EDMONTON - It takes a special determination to start a new church in a new country.
And it takes a special determination to adopt seven orphaned children in Africa and secure their future in Canada.
Cyprien Nsengiyumva had that determination. Despite formidable obstacles, the 43-year-old native of Burundi came to Canada, welcomed his extended family, started a church, and was starting to see the congregation flourish.
He was killed in a collision on Airport Road near Nisku Sunday, when a flatbed utility trailer became detached from the pickup that was pulling it, veered into oncoming traffic, and struck the car Nsengiyumva was driving.
“He was a man full of hope. Cyprien did not care if a situation was really bad. He was a person with special skills to deal with distress,” said his wife of almost 20 years, Marie-Goretti Niyakire on Friday. The couple has four children.
“So it didn’t matter how (our) church started with no one, he was full of hope this ministry is going to grow, and that he is going to impact the Canadian community.”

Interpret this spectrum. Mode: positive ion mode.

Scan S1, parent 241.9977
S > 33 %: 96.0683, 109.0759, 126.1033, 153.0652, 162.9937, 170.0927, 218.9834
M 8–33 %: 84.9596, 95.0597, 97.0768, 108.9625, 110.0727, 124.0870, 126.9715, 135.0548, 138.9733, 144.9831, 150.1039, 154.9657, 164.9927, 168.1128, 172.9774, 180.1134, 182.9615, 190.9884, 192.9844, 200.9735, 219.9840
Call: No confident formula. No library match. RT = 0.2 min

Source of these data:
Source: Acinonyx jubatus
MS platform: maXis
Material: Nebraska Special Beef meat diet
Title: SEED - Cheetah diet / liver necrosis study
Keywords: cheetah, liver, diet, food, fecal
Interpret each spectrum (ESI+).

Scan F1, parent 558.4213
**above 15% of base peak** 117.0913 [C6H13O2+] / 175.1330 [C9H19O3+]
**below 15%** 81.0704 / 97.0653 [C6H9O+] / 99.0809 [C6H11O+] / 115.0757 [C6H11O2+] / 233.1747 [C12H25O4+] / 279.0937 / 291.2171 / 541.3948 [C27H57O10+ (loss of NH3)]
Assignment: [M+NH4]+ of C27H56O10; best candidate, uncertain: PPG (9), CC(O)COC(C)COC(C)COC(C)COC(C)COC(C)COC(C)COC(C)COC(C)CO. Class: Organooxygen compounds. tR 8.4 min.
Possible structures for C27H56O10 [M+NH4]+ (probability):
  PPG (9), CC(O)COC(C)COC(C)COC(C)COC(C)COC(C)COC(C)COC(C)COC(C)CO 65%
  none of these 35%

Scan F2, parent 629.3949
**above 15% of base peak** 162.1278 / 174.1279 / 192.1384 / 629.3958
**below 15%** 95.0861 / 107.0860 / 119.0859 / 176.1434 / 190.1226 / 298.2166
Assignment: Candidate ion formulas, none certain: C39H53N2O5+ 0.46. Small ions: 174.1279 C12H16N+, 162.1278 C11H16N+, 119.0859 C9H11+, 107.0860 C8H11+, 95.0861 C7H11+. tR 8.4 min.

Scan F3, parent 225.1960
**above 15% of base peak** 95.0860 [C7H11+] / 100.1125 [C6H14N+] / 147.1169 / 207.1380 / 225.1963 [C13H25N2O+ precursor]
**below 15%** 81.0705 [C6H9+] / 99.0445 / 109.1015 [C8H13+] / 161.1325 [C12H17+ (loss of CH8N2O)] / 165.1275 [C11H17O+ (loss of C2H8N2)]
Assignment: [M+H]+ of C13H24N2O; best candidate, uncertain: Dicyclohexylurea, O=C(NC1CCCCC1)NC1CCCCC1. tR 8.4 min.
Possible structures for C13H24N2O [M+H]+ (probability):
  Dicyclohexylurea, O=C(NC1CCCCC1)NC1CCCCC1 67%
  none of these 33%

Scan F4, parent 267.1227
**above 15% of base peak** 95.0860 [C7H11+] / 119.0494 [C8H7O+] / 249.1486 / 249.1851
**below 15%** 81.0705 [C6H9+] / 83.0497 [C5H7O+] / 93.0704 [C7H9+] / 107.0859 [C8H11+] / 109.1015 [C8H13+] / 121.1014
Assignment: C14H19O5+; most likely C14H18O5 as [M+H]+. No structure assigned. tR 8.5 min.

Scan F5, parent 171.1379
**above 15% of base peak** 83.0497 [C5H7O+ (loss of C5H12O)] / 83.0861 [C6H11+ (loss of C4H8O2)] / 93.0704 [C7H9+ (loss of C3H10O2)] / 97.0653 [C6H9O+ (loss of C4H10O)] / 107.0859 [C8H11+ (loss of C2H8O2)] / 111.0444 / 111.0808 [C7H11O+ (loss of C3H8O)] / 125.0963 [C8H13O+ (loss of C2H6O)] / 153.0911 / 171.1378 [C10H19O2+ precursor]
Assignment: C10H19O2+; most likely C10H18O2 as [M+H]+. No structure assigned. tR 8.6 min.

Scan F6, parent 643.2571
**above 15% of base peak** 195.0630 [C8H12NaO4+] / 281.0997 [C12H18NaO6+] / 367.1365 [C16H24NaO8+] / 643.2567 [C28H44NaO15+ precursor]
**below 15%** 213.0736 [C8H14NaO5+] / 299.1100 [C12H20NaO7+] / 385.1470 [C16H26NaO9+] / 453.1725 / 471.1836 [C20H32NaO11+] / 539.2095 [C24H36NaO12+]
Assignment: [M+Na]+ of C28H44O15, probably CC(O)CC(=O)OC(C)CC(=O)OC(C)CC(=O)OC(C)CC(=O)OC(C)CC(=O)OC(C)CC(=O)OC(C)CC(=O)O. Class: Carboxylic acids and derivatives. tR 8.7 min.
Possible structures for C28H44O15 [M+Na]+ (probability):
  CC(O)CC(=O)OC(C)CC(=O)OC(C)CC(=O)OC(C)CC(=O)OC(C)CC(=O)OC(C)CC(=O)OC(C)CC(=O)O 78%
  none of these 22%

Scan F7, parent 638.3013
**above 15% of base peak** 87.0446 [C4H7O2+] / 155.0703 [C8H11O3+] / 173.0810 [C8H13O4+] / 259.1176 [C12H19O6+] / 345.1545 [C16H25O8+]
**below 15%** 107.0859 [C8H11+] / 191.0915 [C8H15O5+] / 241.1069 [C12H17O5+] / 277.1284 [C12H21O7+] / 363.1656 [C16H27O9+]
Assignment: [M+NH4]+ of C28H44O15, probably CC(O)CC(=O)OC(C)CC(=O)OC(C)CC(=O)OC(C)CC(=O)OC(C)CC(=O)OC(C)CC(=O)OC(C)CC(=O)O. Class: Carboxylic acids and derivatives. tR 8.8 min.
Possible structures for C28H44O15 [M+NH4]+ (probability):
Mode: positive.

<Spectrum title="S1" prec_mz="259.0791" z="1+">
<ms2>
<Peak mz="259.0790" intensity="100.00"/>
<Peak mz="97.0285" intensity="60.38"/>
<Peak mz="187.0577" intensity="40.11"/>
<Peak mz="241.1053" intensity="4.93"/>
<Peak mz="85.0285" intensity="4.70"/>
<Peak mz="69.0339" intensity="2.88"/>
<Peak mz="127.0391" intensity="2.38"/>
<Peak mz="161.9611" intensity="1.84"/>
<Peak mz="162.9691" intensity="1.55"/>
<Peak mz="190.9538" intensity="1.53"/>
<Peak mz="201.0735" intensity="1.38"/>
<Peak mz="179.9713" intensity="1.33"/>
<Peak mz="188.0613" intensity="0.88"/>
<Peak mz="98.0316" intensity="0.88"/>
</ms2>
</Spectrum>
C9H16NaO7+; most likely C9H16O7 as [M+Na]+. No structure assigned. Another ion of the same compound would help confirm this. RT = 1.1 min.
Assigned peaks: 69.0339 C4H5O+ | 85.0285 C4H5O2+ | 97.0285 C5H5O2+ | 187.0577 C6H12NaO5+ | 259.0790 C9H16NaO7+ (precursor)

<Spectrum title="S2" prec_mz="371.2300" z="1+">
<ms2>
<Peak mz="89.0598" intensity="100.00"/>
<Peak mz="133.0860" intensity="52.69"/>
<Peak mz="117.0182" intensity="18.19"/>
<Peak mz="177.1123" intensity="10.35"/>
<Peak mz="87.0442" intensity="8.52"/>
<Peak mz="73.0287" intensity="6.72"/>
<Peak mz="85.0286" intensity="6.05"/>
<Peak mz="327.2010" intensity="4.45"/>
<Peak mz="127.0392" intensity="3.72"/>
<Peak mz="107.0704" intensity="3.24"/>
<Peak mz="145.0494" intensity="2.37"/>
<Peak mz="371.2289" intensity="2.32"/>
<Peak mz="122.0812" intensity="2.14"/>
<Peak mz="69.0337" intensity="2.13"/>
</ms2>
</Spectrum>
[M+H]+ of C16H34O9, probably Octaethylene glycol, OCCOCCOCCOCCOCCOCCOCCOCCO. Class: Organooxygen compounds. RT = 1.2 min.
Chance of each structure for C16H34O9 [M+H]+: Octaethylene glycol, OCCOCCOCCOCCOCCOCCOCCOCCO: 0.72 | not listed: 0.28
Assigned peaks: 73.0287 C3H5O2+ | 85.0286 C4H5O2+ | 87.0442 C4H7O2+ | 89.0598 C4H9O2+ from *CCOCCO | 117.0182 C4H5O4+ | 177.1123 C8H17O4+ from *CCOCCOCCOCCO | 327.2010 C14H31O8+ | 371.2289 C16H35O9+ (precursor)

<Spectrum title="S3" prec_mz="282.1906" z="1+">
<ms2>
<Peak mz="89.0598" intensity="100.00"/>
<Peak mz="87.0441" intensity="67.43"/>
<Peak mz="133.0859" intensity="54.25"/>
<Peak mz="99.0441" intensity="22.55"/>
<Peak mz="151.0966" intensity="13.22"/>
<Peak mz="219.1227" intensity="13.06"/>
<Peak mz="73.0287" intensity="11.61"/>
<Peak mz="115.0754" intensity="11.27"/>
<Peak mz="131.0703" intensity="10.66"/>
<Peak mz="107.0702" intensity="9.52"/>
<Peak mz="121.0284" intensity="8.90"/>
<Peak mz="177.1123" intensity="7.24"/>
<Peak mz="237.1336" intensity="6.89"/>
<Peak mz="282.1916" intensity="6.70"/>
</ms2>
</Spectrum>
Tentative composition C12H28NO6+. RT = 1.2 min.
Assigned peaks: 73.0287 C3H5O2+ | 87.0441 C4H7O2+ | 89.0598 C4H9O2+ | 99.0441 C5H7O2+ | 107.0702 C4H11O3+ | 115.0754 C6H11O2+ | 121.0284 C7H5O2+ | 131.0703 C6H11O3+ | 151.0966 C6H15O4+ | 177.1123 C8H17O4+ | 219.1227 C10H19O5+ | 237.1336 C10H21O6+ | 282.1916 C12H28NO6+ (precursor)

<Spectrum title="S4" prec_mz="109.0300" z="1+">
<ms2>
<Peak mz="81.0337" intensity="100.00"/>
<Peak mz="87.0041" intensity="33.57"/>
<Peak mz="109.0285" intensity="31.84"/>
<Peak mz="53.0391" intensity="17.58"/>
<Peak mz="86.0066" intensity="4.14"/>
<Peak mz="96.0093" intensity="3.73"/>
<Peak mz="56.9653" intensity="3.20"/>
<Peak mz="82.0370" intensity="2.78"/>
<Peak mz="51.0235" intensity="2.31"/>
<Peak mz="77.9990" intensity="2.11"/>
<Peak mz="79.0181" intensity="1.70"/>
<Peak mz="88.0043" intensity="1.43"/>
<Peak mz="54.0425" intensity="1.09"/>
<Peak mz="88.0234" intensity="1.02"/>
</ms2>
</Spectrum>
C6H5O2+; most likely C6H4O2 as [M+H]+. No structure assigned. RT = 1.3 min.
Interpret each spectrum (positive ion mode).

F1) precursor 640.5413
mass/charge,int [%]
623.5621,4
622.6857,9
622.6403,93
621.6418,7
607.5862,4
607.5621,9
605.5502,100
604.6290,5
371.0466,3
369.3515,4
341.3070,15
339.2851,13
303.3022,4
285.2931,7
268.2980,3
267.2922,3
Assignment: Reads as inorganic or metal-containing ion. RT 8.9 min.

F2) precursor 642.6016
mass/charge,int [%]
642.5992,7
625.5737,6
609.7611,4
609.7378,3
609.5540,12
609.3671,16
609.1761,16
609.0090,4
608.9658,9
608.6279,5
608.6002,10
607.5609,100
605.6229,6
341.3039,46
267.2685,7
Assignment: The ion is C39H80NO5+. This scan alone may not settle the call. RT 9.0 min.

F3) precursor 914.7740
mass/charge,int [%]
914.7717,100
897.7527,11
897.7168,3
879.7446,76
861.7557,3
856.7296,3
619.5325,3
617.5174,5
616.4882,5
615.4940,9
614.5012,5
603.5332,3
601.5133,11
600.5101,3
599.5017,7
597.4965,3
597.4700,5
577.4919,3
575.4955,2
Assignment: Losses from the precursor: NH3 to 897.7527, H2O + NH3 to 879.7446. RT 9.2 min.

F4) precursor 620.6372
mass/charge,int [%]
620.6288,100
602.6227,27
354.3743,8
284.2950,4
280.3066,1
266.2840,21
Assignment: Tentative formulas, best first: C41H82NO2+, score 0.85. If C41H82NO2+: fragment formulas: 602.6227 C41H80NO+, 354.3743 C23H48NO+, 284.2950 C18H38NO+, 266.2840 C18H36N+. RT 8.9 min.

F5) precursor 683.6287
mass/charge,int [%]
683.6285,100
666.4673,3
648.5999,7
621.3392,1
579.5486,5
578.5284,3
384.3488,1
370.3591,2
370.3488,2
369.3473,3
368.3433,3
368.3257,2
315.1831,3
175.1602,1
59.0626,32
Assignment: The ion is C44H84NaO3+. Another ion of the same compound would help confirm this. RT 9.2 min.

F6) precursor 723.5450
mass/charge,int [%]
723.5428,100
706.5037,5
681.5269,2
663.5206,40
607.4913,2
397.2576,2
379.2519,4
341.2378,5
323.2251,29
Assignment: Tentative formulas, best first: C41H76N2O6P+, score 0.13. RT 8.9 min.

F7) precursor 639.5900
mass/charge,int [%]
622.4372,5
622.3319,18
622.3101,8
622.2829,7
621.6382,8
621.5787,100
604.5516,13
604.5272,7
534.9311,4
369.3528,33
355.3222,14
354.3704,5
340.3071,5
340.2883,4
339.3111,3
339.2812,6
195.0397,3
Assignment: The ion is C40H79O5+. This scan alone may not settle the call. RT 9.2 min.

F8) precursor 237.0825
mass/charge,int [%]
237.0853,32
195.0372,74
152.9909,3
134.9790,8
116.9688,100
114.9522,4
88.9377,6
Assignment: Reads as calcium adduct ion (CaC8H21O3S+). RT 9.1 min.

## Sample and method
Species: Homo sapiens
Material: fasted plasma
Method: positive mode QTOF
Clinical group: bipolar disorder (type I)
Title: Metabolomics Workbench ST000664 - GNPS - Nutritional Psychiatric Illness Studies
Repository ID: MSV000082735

Nsengiyumva was a quiet and well-liked man in his community, with some saying that “not even the devil” had a problem with him. His wife recalls that in their home country, many people — even adults — called him “muyomba,” which means maternal uncle.
“In my community, when someone is called muyomba it is to respect and honour. Everyone called him muyomba, muyomba,” Niyakire said.
Nsengiyumva was born in Burundi and had a strong Christian faith since childhood. He was ordained a pastor in Burundi on May 11, 2003 — exactly nine years before he would be killed on an Alberta highway.
When the couple moved to Canada, Nsengiyumva’s wife came first with their children in 2004. Nsengiyumva was still working in Burundi when his sister and her husband were killed, leaving behind their seven children. Nsengiyumva, of course, took them in.
“He travelled, a road trip, from Burundi to Nairobi, which is a very long trip with seven children, and he cared for them alone, a man with seven children. And not only that, he didn’t stop. He advocated on behalf of them at the Nairobi Canadian Embassy until they were accepted to come to Canada as sponsored immigrants.”
After the children came to Canada and settled into jobs and school and families, Nsengiyumva would say it was his “great joy” to see them succeed.